DISCUSSION

ABSG asserts that the unsigned contract document and CPARS report should have been considered sufficient to meet the solicitation requirements regarding substantiation of ABSG’s experience.  Alternatively, ABSG asserts that the agency was obligated to validate ABSG’s claimed experience by either contacting the contracting officer identified in the unsigned document or conducting a “search for the contract in an official Government IT [information technology] system or website.”  Protest at 3-4. 

The agency responds that ABSG’s unsigned document “is nothing more than a draft document with no legally binding effect on either party,”[4] and that the solicitation expressly precluded relying on the CPARS report.  AR, Memorandum of Law, at 7.  The agency further responds that the terms of the solicitation did not provide for the agency to seek additional information, beyond that contained within the offerors’ respective proposals, in determining whether the proposals met the solicitation requirements.[5]  Id. at 9-10.   

In reviewing protests challenging an agency’s evaluation, our Office does not reevaluate proposals; rather, we review the record to determine whether the evaluation was reasonable, consistent with the terms of the solicitation, and compliant with procurement statutes and regulations.  See, e.g., Alutiiq Tech. Servs. LLC, B‑411464, B-411464.2, Aug. 4, 2015, 2015 CPD ¶ 268 at 4; Silverback7, Inc., B‑408053.2, B-408053.3, Aug. 26, 2013, 2013 CPD ¶ 216 at 3.  Offerors are responsible for submitting proposals that comply with the solicitation requirements and provide information that allows meaningful review by the procuring agency.  See Hallmark Capital Grp., LLC, B‑408661.3 et al., Mar. 31, 2014, 2014 CPD ¶ 115 at 9.

Here, as noted above, the solicitation specifically provided that an offeror’s claimed experience must be substantiated by “evidence within a verifiable contractual document”; added that an offeror “shall only receive credit . . . if the Government can validate the information; listed “signed, certified and/or legally recognized documents” as examples of such “verifiable contractual documents”; and expressly precluded reliance on CPARS reports to substantiate the scope, period of performance, and dollar value of claimed experience.  Id. at 131-32.  Further , the solicitation provided that revision or resubmission of documents would not be permitted, stated that the agency intended to “strictly enforce all of the proposal submission requirements,” and warned that failure to meet the experience requirements “may result in the proposal being rejected.”  Id. at 128, 131‑32, 152.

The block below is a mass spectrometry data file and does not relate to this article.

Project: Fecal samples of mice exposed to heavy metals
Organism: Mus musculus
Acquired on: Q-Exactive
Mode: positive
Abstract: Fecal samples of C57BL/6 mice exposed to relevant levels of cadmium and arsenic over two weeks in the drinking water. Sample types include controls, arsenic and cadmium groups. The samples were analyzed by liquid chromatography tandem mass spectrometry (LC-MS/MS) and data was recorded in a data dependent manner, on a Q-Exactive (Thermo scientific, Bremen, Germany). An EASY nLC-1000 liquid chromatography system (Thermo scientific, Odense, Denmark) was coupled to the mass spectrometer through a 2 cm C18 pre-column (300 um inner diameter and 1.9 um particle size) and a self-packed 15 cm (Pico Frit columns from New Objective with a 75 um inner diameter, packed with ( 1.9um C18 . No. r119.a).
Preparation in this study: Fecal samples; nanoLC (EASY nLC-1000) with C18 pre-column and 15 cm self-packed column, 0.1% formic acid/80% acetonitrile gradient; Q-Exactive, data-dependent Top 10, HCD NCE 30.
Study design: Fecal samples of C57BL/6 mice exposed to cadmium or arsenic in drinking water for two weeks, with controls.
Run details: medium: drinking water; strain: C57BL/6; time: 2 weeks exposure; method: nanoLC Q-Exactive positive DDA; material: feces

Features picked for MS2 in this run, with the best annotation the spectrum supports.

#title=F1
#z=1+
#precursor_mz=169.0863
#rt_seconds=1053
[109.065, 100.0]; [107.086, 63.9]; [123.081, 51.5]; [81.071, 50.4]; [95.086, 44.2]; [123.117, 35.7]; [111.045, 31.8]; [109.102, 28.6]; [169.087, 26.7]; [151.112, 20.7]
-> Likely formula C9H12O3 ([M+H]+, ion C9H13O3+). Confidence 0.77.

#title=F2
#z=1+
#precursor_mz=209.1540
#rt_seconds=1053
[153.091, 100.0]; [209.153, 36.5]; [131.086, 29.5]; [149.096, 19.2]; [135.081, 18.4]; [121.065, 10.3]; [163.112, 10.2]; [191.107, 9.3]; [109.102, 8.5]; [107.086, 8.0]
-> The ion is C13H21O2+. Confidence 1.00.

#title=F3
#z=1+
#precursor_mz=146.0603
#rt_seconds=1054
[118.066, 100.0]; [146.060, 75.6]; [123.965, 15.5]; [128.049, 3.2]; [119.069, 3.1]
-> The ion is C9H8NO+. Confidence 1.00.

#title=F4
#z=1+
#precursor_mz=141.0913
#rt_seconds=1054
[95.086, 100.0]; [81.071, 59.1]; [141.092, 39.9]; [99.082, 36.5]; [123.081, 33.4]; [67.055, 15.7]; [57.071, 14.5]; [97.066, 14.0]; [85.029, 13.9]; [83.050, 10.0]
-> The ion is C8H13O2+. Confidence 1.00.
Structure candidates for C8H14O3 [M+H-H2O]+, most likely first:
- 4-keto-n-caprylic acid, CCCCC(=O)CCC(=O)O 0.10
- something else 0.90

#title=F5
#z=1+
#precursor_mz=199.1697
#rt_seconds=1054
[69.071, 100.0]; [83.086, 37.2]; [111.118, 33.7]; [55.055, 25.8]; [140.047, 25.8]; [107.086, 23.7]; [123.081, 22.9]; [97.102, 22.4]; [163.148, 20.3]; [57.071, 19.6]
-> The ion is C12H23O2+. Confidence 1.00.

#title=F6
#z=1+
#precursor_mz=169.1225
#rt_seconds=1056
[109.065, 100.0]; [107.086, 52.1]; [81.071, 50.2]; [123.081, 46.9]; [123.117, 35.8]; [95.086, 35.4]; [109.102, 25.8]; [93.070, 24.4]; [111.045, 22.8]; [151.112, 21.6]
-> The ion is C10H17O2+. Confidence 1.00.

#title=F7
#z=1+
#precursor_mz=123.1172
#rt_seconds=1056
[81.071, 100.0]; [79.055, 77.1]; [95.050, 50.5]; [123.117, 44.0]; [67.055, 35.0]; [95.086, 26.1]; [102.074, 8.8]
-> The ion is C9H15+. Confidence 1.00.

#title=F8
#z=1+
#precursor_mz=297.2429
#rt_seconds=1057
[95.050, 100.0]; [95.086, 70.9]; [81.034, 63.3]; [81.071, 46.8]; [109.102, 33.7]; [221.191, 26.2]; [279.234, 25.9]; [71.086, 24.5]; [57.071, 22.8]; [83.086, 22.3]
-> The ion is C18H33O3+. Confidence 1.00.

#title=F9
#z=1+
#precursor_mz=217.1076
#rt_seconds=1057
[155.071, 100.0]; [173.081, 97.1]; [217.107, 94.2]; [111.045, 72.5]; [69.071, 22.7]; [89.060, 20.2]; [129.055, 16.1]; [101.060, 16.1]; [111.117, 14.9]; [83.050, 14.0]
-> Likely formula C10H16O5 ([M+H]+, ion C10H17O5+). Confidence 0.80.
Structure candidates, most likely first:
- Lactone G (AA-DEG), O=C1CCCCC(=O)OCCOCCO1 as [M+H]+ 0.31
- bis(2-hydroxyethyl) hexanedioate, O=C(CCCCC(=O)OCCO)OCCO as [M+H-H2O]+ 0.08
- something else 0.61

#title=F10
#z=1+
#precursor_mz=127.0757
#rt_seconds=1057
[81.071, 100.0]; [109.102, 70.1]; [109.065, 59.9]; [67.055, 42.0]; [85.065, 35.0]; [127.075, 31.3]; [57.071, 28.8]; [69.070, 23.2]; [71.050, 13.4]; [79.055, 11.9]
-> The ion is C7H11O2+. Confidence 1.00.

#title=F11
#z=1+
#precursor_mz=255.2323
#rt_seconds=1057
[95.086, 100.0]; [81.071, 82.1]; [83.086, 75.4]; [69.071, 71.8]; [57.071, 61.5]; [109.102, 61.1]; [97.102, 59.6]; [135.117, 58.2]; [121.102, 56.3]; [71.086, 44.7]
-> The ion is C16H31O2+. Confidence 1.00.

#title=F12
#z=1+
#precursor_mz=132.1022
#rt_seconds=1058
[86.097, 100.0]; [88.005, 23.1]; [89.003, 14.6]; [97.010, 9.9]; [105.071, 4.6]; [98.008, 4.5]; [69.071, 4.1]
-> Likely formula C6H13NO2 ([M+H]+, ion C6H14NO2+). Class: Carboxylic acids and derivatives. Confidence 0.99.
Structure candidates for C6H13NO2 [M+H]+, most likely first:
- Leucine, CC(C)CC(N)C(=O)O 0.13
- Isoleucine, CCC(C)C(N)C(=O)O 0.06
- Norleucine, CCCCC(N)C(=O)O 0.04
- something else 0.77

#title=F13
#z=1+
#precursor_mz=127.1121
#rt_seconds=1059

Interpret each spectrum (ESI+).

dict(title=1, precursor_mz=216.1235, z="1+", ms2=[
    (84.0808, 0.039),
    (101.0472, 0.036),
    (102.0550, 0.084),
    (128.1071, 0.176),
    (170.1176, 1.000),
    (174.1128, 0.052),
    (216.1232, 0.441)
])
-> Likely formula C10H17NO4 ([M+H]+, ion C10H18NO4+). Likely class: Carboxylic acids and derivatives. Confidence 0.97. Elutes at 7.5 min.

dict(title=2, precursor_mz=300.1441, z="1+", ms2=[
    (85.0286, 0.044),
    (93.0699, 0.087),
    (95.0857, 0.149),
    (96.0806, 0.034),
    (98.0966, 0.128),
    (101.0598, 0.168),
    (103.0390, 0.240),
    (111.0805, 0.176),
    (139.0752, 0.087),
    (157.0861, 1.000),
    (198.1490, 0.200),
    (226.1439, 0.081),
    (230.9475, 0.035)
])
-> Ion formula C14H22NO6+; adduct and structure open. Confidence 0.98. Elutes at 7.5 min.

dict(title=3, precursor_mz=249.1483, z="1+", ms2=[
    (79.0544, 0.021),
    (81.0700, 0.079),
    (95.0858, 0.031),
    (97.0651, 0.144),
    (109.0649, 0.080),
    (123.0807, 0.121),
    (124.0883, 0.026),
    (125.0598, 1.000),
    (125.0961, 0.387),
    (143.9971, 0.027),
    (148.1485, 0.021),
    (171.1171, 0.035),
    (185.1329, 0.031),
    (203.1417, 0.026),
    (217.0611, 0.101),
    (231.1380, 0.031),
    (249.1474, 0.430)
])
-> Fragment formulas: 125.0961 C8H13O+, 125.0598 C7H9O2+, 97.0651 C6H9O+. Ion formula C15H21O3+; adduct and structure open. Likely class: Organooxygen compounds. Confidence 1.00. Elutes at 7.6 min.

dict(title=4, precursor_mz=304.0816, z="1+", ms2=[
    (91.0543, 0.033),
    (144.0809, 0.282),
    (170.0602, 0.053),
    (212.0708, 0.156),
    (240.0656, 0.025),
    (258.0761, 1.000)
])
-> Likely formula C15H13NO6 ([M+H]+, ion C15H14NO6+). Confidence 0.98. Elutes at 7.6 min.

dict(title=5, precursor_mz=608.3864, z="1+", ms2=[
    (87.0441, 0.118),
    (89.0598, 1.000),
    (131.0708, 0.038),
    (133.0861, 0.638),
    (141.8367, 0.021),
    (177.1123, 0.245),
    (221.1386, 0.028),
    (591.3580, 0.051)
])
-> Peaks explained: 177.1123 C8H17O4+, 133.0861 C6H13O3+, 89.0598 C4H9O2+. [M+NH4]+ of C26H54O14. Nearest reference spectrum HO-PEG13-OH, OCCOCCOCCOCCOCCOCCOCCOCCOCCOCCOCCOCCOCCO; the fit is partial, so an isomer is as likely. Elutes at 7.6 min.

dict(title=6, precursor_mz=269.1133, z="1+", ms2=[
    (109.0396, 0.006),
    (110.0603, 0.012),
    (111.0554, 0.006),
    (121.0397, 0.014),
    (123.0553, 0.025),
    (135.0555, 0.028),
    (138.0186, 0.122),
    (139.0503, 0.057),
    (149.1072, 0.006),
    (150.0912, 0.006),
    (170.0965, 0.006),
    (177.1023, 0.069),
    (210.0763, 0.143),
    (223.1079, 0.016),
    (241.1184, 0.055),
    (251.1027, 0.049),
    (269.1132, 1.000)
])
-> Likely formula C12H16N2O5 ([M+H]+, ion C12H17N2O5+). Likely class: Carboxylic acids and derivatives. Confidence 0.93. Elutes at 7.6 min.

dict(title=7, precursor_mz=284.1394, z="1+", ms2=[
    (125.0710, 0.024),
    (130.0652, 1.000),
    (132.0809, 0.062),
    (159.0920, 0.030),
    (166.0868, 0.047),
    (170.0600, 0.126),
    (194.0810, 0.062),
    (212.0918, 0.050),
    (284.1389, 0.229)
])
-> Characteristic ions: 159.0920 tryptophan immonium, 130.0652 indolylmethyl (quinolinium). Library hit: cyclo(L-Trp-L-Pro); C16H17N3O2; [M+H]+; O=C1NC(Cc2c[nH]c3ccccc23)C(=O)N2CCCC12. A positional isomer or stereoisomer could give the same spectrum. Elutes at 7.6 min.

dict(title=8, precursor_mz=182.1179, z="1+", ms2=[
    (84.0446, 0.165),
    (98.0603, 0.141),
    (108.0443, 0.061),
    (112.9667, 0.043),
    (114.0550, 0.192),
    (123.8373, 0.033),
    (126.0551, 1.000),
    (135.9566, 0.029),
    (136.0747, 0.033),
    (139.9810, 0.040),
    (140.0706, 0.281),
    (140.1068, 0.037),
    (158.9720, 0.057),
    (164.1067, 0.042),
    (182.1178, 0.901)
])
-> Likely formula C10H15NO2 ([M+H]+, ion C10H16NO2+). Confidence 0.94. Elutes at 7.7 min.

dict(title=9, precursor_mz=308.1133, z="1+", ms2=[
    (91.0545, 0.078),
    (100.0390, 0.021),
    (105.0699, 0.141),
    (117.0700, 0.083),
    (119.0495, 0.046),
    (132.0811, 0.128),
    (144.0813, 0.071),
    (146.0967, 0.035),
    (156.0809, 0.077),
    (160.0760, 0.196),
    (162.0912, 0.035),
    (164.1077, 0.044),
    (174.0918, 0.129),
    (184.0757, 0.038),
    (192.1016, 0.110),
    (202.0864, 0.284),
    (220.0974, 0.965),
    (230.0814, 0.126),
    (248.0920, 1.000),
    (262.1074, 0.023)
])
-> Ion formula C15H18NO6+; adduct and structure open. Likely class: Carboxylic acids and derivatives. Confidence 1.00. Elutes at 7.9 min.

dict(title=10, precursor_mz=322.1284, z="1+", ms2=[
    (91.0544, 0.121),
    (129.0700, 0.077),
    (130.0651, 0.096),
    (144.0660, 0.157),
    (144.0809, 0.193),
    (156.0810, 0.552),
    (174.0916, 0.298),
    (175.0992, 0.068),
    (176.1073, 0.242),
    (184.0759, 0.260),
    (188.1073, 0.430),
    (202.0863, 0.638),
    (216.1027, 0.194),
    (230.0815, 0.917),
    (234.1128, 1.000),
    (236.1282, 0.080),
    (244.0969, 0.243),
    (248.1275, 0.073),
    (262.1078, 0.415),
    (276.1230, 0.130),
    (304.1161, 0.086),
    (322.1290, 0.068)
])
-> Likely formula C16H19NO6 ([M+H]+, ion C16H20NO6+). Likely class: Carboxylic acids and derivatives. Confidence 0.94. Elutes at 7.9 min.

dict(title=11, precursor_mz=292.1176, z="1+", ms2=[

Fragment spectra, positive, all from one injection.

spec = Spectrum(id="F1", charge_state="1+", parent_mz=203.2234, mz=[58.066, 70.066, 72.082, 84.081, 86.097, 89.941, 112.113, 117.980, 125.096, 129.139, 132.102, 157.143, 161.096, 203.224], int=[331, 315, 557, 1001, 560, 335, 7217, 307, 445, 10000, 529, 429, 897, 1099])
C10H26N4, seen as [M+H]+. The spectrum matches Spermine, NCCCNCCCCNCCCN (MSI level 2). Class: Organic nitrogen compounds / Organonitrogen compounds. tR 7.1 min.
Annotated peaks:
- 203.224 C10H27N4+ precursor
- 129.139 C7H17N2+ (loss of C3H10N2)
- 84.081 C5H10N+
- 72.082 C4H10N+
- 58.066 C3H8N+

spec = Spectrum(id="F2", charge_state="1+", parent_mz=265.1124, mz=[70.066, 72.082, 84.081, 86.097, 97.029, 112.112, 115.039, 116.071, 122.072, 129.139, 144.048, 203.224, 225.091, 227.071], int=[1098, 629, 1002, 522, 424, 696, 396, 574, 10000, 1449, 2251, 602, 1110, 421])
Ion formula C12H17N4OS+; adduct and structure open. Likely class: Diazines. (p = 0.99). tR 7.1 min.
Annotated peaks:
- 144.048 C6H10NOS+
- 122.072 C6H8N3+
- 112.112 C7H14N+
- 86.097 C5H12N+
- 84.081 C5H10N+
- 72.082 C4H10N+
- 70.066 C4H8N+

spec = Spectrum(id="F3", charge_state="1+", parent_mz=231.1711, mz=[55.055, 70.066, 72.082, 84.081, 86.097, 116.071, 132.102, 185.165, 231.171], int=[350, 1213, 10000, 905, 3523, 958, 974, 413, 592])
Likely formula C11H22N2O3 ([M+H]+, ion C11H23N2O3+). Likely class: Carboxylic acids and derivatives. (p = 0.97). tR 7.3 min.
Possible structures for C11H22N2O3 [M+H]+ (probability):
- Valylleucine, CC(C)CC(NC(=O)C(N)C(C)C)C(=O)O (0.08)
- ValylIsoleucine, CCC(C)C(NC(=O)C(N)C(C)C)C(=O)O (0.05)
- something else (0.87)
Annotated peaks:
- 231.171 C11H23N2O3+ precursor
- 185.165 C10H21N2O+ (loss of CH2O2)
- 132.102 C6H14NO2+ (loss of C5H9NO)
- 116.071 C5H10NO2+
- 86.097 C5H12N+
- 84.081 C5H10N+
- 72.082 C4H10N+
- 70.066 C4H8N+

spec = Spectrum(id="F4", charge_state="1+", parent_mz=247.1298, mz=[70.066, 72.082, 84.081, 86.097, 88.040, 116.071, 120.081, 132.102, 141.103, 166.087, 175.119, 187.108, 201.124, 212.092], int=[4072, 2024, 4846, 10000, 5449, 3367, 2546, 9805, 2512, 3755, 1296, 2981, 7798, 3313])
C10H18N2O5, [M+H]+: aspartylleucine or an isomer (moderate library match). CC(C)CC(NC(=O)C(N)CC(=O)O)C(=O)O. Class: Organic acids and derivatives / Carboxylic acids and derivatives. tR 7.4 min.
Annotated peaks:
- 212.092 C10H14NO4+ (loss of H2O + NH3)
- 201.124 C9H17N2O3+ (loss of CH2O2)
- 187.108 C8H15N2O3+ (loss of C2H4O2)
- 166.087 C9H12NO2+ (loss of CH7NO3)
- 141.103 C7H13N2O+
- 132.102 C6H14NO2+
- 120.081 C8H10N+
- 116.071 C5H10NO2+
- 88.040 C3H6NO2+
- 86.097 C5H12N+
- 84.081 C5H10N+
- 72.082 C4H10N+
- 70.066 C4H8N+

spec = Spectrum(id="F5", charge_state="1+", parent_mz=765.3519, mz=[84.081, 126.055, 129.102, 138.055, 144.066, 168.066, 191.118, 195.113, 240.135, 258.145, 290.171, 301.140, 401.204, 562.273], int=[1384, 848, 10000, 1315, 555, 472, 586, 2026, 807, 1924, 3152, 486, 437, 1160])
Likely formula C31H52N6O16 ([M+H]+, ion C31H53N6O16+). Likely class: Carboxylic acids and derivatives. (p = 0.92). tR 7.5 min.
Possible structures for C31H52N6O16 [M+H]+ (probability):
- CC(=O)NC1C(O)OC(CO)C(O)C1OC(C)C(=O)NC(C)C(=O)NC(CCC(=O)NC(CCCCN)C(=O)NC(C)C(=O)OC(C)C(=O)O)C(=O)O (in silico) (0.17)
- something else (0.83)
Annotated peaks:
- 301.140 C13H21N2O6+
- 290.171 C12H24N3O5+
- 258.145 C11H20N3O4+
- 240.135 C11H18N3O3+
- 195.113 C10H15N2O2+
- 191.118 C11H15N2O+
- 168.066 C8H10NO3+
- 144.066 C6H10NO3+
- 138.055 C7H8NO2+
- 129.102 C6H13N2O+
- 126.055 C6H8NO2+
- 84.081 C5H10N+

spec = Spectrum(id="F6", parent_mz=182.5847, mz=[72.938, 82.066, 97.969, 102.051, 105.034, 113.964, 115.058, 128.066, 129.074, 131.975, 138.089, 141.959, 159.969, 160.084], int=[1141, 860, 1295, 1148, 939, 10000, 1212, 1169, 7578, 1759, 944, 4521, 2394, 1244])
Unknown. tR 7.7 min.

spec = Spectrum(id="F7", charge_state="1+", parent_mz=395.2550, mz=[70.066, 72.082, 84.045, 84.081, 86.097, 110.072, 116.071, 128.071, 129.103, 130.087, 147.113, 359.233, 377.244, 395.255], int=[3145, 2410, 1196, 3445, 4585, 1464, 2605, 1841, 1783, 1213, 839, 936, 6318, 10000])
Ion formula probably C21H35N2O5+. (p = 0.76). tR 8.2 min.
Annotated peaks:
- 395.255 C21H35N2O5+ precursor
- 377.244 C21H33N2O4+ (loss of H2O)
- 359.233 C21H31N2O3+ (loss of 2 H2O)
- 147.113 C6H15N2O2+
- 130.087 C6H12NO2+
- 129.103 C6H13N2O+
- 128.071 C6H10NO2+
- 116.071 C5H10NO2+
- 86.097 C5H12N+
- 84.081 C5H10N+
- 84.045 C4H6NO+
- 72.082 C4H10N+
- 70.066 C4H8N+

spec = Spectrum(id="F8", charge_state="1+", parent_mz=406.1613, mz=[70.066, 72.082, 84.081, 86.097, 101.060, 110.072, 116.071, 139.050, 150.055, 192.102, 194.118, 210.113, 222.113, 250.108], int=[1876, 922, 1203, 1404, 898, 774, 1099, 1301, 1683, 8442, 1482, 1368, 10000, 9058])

On this record, we find no basis to question the reasonableness of the agency’s determination that ABSG’s unsigned documentation and CPARS report were insufficient to meet the solicitation’s experience requirement for substantiating ABSG’s prior experience.[6]  Further, since the solicitation expressly provided that an offeror’s claimed experience must be substantiated by evidence “within a verifiable contractual document,” we reject ABSG’s assertion that the agency should have

sought additional information, beyond that submitted by the offeror, in order to validate an offeror’s claimed experience and determine whether its proposal met the solicitation’s requirements.[7] 

The protest is denied. 

Susan A. Poling
General Counsel



[1] The size standard was $11 million for Pool 1 and $15 million for Pool 2.  RFP at 98-99.

[2] The solicitation stated that awards would be made based on the proposals that were “Highest Technically Rated with Fair and Reasonable Prices (HTRFRP).”  Id. at 151.

[3] Among other things, RFP section L.5.2.2 established certain requirements regarding scope, size, and period of performance.  Id. at 131-34.

[4] In conducting this procurement, the agency has consistently viewed unsigned contract documents as insufficient to substantiate claimed experience.  See Sevatec, Inc., B-413155.11, Aug. 24, 2016, 2016 CPD ¶ 229 at 3; RGS Assoscs., Inc., B-413155.5, Aug. 30, 2016, 2016 CPD ¶ 248 at 3-4.

[5] The solicitation stated:  “The Government intends to award contracts without discussions.”  RFP at 151. 

[6] AGSG argues that the solicitation was ambiguous as to whether an unsigned contract document would be sufficient to substantiate past experience.  However, to the extent the solicitation was ambiguous, such ambiguity was clear from the face of the solicitation.  That is, the solicitation specifically provided that a signed contract document could be sufficient to substantiate claimed experience, but did not discuss an unsigned document.  RFP at 131-32.  A patent solicitation ambiguity must be protested prior to the closing date for submission of proposals and, where it is not, we will dismiss as untimely a subsequent protest based on such alleged ambiguity.  See 4 C.F.R. § 21.2(a)(1); Pate Construction Co., Inc., B‑410211, Nov. 17, 2014, 2014 CPD ¶ 341 at 4; U.S. Facilities, Inc., B‑293029, B‑293029.2, Jan. 16, 2004, 2004 CPD ¶ 17 at 10.  Since ABSG did not protest the terms of the solicitation prior to submitting its proposal, it may not, now, rely on the alleged ambiguity to challenge the agency’s actions; its assertions challenging the agency’s interpretation of the solicitation’s requirements are dismissed.

[7] As noted above, the solicitation advised offerors that the agency intended to make contract awards without conducting discussions.  RFP at 151.